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Biorheology. 1983;20(5):705-17.

Action of hydroxyethyl starch on the flow properties of human erythrocyte suspensions.

Abstract

Hydroxyethyl starch (HES) has often been used as a plasma expander, but questions still remain concerning the mechanisms by which it produces changes in the rheological properties of blood and erythrocyte (RBC) suspensions under various flow conditions. The present investigation has shown that the dynamic viscosity of HES (232,000 and 565,000 daltons) solutions rises in a nonlinear fashion with increasing HES concentration, and for a given concentration of HES exhibits Newtonian behavior at shear rates between 0.15 to 124 sec-1. At low (less than 0.9 sec-1) shear rates the apparent viscosity of a 40% RBC suspension increases with lower concentrations of HES because of RBC aggregation. At higher concentrations of HES, increases in suspension viscosity are due to an increase in the viscosity of the continuous phase since the RBC are largely disaggregated. At high (greater than 36 sec-1) shear rates the relative viscosity (eta/eta O) of RBC suspensions slowly decreases with increasing HES concentration. At low shear rates eta/eta O increases and then decreases with increasing HES concentration. Evidence of the concentration-dependent effects of HES on RBC aggregation is provided not only by the viscometric analysis but also from measurements of erythrocyte sedimentation rate (ESR) and the zeta sedimentation ratio (ZSR). HES is a more potent aggregating agent in phosphate buffered saline (PBS) than it is in plasma. Polymer size has only a slight effect on the extent of RBC aggregation produced, but does have a significant effect on the concentration of polymer at which maximum aggregation occurs. The viscosity-corrected electrophoretic mobility of RBC in HES rises monotonically with the concentration of HES in the suspending medium. Decreases in the extent of RBC aggregation with increasing polymer concentrations probably result from an increase in the electrostatic repulsive forces between the cells.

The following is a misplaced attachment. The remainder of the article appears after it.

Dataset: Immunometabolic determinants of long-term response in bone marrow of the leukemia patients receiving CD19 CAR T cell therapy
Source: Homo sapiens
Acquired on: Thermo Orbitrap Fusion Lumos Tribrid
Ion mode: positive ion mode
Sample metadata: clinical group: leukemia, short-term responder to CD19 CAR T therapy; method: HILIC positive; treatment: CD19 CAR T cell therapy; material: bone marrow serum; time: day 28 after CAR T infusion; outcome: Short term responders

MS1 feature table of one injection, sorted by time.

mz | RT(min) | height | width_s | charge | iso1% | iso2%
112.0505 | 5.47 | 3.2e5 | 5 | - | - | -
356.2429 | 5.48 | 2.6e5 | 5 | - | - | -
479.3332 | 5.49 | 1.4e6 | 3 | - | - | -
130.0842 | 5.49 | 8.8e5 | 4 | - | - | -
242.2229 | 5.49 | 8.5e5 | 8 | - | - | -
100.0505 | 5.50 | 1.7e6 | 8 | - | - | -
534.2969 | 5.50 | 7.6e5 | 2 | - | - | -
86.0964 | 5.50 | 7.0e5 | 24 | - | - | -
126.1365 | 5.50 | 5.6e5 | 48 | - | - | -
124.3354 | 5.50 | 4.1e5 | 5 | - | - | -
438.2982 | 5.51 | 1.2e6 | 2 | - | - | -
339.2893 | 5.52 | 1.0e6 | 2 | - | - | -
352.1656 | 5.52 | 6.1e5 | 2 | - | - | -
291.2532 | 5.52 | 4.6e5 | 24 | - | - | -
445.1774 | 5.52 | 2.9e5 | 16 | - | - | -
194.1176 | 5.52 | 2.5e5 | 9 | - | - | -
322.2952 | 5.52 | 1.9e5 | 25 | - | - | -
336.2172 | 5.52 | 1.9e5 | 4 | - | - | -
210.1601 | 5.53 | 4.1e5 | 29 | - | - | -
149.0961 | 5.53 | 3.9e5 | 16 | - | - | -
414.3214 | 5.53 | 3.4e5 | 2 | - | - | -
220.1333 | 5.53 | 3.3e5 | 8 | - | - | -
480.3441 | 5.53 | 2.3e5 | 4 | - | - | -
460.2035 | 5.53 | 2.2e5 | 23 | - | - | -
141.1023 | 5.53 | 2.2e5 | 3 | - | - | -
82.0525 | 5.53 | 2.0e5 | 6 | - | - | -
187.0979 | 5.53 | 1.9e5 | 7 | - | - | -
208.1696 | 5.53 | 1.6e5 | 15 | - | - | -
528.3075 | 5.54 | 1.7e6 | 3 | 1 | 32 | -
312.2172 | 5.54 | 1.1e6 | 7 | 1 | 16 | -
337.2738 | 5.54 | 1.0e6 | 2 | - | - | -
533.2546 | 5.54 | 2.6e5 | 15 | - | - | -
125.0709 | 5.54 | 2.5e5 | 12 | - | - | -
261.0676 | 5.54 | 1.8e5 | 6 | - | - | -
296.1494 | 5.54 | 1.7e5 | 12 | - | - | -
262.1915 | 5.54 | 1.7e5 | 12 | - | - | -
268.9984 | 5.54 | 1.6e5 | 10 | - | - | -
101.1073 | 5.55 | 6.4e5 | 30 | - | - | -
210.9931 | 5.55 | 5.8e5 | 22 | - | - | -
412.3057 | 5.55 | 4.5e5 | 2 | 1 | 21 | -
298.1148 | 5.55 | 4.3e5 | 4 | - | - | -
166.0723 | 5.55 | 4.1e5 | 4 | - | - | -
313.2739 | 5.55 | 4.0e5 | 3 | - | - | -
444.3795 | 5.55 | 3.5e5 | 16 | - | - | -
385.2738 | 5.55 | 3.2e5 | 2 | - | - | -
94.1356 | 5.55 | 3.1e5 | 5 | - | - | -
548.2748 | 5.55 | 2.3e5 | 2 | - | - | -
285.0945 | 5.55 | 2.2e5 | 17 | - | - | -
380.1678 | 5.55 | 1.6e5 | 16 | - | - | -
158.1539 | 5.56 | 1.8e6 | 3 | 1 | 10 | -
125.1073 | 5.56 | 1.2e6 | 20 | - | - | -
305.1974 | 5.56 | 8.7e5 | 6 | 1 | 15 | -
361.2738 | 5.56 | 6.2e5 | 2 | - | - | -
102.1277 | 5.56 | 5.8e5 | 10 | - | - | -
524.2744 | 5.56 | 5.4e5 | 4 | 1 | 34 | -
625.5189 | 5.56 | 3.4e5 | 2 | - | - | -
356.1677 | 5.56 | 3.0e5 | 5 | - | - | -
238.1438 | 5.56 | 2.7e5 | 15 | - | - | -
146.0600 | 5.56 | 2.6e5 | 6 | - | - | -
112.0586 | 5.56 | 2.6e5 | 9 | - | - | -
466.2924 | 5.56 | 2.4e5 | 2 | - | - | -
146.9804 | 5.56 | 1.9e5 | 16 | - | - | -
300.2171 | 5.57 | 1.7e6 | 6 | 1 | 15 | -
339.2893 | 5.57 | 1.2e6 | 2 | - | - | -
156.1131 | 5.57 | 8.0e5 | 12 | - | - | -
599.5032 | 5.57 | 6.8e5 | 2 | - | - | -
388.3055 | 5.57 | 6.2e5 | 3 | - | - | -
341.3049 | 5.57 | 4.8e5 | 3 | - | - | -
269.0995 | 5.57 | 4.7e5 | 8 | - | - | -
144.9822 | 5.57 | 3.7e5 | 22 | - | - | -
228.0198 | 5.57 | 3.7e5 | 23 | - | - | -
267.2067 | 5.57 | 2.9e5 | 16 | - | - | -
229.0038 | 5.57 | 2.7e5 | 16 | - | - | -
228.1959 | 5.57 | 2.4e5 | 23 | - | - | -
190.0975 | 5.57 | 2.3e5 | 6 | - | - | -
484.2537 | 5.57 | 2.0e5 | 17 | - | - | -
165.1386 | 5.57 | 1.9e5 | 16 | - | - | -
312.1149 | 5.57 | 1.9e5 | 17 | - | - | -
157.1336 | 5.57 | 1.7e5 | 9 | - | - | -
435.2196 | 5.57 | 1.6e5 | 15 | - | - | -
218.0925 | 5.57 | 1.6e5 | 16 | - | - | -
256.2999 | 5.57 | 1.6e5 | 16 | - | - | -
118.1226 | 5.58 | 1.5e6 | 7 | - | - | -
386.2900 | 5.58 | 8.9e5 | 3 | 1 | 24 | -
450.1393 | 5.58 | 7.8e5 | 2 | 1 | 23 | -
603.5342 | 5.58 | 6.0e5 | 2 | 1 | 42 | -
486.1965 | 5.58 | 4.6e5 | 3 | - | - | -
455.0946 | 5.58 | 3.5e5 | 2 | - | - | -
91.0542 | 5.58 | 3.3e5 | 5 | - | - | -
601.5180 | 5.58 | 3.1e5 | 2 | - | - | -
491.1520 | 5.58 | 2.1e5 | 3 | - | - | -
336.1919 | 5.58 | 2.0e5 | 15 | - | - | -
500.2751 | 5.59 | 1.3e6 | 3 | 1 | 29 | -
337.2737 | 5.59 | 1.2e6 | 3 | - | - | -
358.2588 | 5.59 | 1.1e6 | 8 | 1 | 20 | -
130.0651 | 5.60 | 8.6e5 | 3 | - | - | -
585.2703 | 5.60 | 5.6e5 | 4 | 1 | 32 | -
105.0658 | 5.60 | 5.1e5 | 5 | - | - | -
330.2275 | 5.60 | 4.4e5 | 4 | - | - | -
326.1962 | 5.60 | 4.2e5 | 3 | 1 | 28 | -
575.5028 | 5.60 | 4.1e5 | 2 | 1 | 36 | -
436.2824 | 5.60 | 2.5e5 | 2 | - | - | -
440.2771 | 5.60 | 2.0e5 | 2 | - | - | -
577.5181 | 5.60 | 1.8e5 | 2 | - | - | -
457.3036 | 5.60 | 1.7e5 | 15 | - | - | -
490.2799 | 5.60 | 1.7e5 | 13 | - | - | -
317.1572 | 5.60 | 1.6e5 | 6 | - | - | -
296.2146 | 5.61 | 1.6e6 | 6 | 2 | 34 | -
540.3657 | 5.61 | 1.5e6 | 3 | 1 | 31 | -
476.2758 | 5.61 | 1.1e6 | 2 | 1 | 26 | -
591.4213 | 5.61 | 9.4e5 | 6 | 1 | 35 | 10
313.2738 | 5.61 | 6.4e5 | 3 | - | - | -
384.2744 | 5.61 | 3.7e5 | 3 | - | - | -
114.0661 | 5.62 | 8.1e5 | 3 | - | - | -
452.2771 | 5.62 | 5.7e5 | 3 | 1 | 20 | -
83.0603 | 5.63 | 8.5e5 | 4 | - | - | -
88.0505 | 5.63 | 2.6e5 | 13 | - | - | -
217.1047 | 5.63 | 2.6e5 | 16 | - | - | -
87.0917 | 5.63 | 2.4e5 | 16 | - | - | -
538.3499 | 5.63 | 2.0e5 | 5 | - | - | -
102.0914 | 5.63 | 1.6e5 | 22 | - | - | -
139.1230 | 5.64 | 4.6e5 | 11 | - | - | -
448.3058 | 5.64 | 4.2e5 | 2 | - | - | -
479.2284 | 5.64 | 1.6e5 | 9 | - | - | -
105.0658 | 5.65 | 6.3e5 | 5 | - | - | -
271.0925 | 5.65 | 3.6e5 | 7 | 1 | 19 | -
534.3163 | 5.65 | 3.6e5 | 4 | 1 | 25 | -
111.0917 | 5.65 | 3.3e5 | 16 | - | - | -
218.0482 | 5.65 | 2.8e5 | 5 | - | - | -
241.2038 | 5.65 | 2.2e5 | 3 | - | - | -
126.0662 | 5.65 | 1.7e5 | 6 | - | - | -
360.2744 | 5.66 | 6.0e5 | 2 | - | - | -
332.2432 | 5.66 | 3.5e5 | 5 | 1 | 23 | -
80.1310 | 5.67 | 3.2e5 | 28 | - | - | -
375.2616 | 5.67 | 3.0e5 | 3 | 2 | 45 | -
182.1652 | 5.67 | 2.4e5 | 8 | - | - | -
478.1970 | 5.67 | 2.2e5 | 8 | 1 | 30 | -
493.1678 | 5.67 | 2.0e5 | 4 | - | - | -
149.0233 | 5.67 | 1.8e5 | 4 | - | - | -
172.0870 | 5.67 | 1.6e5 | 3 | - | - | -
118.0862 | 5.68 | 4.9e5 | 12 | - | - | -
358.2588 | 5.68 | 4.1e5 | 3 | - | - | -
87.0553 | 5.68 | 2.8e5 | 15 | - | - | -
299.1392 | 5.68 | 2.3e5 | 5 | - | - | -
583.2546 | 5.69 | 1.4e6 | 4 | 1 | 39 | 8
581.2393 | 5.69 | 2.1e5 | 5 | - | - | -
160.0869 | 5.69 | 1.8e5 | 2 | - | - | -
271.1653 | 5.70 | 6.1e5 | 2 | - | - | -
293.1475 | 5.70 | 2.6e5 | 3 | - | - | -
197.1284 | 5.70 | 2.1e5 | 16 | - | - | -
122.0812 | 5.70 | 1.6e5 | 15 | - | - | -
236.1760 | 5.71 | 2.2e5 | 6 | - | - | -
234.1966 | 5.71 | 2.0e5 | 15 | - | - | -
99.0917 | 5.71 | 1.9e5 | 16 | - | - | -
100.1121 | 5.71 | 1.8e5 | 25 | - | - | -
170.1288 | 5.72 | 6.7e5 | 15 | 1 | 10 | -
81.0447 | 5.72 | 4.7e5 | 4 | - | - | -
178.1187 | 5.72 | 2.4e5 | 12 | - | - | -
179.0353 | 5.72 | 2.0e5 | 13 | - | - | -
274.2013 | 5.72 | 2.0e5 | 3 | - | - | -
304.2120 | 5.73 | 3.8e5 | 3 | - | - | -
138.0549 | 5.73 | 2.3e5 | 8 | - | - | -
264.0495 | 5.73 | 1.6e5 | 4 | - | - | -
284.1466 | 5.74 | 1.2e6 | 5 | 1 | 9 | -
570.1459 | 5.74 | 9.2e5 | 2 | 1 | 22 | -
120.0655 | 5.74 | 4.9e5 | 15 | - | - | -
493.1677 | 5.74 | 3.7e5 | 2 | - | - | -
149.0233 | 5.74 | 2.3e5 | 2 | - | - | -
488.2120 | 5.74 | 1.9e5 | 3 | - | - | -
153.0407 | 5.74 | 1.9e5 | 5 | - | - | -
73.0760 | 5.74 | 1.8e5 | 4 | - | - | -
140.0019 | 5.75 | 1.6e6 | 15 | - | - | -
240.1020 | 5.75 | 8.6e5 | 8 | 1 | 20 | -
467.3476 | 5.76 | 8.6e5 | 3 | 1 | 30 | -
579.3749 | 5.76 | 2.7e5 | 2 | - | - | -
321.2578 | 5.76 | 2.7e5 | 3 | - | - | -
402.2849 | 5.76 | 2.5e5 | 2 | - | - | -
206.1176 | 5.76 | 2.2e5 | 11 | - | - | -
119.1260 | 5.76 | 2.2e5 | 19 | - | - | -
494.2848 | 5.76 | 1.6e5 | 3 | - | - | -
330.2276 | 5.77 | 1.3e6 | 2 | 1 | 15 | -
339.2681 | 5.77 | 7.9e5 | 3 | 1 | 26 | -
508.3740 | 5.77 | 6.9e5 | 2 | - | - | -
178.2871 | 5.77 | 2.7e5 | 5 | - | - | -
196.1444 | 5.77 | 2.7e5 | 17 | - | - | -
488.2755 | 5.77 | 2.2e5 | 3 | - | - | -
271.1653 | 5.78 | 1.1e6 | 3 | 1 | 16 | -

PMID:
6203575
[Indexed for MEDLINE]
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